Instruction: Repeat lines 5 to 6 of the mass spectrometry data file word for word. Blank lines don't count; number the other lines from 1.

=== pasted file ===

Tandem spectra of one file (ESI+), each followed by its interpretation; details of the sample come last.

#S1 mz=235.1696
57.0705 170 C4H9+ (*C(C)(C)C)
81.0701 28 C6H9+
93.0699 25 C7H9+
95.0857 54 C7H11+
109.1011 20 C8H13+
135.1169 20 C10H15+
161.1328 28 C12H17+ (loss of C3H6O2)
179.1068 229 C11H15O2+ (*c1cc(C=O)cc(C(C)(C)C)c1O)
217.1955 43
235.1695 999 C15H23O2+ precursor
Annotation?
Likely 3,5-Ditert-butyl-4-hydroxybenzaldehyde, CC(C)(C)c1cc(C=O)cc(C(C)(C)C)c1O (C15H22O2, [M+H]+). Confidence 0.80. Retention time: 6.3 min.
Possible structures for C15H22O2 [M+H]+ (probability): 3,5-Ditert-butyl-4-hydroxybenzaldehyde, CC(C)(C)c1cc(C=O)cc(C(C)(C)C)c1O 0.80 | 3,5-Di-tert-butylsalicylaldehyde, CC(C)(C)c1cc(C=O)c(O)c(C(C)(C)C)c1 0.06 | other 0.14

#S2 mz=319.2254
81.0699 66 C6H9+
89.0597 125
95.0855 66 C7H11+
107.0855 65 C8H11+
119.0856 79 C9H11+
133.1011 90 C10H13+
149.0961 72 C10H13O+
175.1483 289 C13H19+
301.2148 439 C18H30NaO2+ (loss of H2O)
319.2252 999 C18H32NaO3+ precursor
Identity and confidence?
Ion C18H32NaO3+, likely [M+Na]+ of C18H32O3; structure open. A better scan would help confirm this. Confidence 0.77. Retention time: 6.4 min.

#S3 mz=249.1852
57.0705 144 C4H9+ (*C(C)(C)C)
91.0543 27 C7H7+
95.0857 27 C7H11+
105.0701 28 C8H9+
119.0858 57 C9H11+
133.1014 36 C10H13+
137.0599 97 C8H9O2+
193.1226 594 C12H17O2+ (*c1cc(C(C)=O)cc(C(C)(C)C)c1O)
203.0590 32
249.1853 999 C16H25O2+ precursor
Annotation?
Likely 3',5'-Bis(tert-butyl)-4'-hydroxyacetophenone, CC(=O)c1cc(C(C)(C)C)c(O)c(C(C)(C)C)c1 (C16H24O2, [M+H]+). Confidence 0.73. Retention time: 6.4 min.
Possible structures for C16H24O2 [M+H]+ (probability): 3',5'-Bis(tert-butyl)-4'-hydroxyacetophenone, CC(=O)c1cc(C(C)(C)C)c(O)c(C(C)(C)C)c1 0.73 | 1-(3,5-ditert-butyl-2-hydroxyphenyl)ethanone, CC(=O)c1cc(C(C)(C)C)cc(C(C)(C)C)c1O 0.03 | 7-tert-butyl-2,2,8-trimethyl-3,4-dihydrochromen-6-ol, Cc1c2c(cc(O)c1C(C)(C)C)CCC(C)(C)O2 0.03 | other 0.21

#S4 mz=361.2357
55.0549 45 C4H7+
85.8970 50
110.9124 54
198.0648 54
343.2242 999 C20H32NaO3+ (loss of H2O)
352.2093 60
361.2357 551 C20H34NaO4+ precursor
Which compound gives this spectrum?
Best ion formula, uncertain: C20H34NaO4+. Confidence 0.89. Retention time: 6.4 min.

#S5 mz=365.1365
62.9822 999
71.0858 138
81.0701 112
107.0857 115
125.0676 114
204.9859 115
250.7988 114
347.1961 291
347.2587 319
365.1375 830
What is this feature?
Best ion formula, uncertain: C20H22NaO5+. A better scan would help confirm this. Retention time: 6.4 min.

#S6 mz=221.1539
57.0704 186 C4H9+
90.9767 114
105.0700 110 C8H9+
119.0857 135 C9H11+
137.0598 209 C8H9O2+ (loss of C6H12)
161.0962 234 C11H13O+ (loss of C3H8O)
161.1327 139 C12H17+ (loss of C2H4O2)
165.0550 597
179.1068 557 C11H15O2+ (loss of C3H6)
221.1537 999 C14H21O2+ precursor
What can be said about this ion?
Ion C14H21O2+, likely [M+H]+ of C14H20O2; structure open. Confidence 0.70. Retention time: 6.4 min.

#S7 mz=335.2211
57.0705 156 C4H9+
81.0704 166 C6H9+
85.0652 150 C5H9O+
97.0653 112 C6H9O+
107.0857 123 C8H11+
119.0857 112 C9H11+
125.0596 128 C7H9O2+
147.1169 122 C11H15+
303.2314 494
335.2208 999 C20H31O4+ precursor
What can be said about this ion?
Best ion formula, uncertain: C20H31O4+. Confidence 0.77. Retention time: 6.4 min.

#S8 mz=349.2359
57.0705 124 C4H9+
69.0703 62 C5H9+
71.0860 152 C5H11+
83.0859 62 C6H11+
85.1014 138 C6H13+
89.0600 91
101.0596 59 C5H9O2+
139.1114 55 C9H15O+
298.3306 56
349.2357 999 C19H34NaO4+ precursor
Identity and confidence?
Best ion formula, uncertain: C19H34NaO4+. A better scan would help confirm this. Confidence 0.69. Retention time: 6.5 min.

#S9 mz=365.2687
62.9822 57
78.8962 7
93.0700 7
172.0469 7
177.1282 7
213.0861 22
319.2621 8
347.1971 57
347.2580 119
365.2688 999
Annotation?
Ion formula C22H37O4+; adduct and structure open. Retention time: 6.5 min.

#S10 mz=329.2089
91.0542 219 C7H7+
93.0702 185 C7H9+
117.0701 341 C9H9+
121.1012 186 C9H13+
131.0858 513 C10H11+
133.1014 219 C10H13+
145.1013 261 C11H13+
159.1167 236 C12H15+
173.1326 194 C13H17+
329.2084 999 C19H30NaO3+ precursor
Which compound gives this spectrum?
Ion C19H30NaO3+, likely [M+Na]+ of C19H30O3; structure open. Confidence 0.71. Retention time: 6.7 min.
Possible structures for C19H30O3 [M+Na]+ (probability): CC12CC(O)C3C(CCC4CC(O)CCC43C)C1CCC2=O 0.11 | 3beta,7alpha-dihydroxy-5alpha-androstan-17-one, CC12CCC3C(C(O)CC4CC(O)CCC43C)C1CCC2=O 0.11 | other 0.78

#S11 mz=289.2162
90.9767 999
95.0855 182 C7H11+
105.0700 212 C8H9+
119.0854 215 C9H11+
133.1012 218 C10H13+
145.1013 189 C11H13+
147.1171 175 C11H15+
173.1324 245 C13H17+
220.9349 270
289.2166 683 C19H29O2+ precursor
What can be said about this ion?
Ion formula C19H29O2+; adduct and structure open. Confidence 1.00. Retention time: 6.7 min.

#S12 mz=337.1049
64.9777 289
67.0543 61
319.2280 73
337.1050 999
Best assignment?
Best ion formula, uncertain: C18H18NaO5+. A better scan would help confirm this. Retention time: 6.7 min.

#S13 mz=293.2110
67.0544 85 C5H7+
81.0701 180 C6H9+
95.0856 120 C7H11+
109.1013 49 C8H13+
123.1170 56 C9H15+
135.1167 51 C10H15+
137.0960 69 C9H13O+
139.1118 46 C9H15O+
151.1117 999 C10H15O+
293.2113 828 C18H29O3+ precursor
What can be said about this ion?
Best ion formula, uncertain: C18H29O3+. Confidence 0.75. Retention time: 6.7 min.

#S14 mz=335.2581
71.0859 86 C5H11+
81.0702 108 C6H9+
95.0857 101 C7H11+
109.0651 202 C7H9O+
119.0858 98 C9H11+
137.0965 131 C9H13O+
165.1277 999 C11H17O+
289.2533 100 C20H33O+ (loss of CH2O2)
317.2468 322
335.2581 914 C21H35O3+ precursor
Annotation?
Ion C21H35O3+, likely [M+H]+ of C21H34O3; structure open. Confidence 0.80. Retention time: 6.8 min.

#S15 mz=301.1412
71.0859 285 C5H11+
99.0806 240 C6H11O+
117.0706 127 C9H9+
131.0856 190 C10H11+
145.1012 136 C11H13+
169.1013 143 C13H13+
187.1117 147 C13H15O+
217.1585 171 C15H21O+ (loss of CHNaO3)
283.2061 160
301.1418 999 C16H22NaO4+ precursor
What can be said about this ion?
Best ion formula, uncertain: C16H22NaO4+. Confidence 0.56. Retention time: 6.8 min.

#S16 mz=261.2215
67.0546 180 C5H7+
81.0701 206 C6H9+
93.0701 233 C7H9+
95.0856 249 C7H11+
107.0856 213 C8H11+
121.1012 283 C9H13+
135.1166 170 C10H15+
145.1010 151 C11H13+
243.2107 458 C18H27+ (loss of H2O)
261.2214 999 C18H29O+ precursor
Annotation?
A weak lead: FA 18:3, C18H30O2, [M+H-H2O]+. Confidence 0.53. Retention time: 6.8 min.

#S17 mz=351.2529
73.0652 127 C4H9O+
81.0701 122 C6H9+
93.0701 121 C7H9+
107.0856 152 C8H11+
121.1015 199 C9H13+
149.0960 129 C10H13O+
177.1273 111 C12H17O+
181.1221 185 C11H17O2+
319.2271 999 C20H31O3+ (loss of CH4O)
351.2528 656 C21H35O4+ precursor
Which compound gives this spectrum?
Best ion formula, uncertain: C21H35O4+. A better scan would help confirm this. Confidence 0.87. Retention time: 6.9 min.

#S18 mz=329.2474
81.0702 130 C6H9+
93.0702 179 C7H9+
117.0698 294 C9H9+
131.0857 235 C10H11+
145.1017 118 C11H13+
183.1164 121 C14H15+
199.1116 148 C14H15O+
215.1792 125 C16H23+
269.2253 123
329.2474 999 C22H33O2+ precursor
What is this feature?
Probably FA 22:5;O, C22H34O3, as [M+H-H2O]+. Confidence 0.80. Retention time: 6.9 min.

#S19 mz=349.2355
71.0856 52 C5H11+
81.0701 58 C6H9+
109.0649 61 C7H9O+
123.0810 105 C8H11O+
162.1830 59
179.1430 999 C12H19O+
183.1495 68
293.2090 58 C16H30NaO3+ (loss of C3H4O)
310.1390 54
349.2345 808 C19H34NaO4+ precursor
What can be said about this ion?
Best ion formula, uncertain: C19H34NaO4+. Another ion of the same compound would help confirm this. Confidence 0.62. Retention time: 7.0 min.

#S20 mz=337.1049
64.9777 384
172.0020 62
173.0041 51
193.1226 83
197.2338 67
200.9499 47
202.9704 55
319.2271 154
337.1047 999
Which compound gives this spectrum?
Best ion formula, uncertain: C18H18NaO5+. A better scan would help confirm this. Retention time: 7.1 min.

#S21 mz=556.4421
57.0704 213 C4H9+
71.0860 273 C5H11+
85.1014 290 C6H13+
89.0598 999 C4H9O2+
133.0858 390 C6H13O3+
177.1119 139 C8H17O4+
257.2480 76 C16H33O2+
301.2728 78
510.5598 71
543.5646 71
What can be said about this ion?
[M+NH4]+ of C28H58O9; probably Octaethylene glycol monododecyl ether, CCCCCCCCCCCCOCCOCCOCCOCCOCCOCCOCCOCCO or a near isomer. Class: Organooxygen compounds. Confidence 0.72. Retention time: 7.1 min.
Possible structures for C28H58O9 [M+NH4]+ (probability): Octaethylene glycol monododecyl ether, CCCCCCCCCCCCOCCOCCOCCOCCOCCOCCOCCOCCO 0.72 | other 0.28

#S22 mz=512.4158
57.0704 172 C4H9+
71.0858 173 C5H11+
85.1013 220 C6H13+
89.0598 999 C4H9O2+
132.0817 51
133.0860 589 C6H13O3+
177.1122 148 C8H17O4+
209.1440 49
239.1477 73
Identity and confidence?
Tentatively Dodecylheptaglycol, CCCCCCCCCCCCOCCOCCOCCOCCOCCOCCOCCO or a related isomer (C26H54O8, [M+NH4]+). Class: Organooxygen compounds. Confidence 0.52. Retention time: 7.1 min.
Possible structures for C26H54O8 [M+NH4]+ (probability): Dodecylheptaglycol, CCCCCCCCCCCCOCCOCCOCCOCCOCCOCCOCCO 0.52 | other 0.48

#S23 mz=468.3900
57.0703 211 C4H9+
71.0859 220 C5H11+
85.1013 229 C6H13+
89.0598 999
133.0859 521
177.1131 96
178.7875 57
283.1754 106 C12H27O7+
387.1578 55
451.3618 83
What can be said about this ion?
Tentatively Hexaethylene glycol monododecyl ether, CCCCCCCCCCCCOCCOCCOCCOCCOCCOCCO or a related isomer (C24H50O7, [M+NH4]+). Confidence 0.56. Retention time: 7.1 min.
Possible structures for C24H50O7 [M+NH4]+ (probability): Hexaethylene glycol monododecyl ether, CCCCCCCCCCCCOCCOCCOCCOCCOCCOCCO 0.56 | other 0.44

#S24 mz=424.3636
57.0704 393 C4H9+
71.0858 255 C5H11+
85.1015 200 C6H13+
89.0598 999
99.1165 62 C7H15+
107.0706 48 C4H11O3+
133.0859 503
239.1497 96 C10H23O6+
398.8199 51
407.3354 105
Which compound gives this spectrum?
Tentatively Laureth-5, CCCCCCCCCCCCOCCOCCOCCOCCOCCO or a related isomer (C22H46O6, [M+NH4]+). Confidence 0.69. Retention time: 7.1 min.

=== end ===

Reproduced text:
93.0699 25 C7H9+
95.0857 54 C7H11+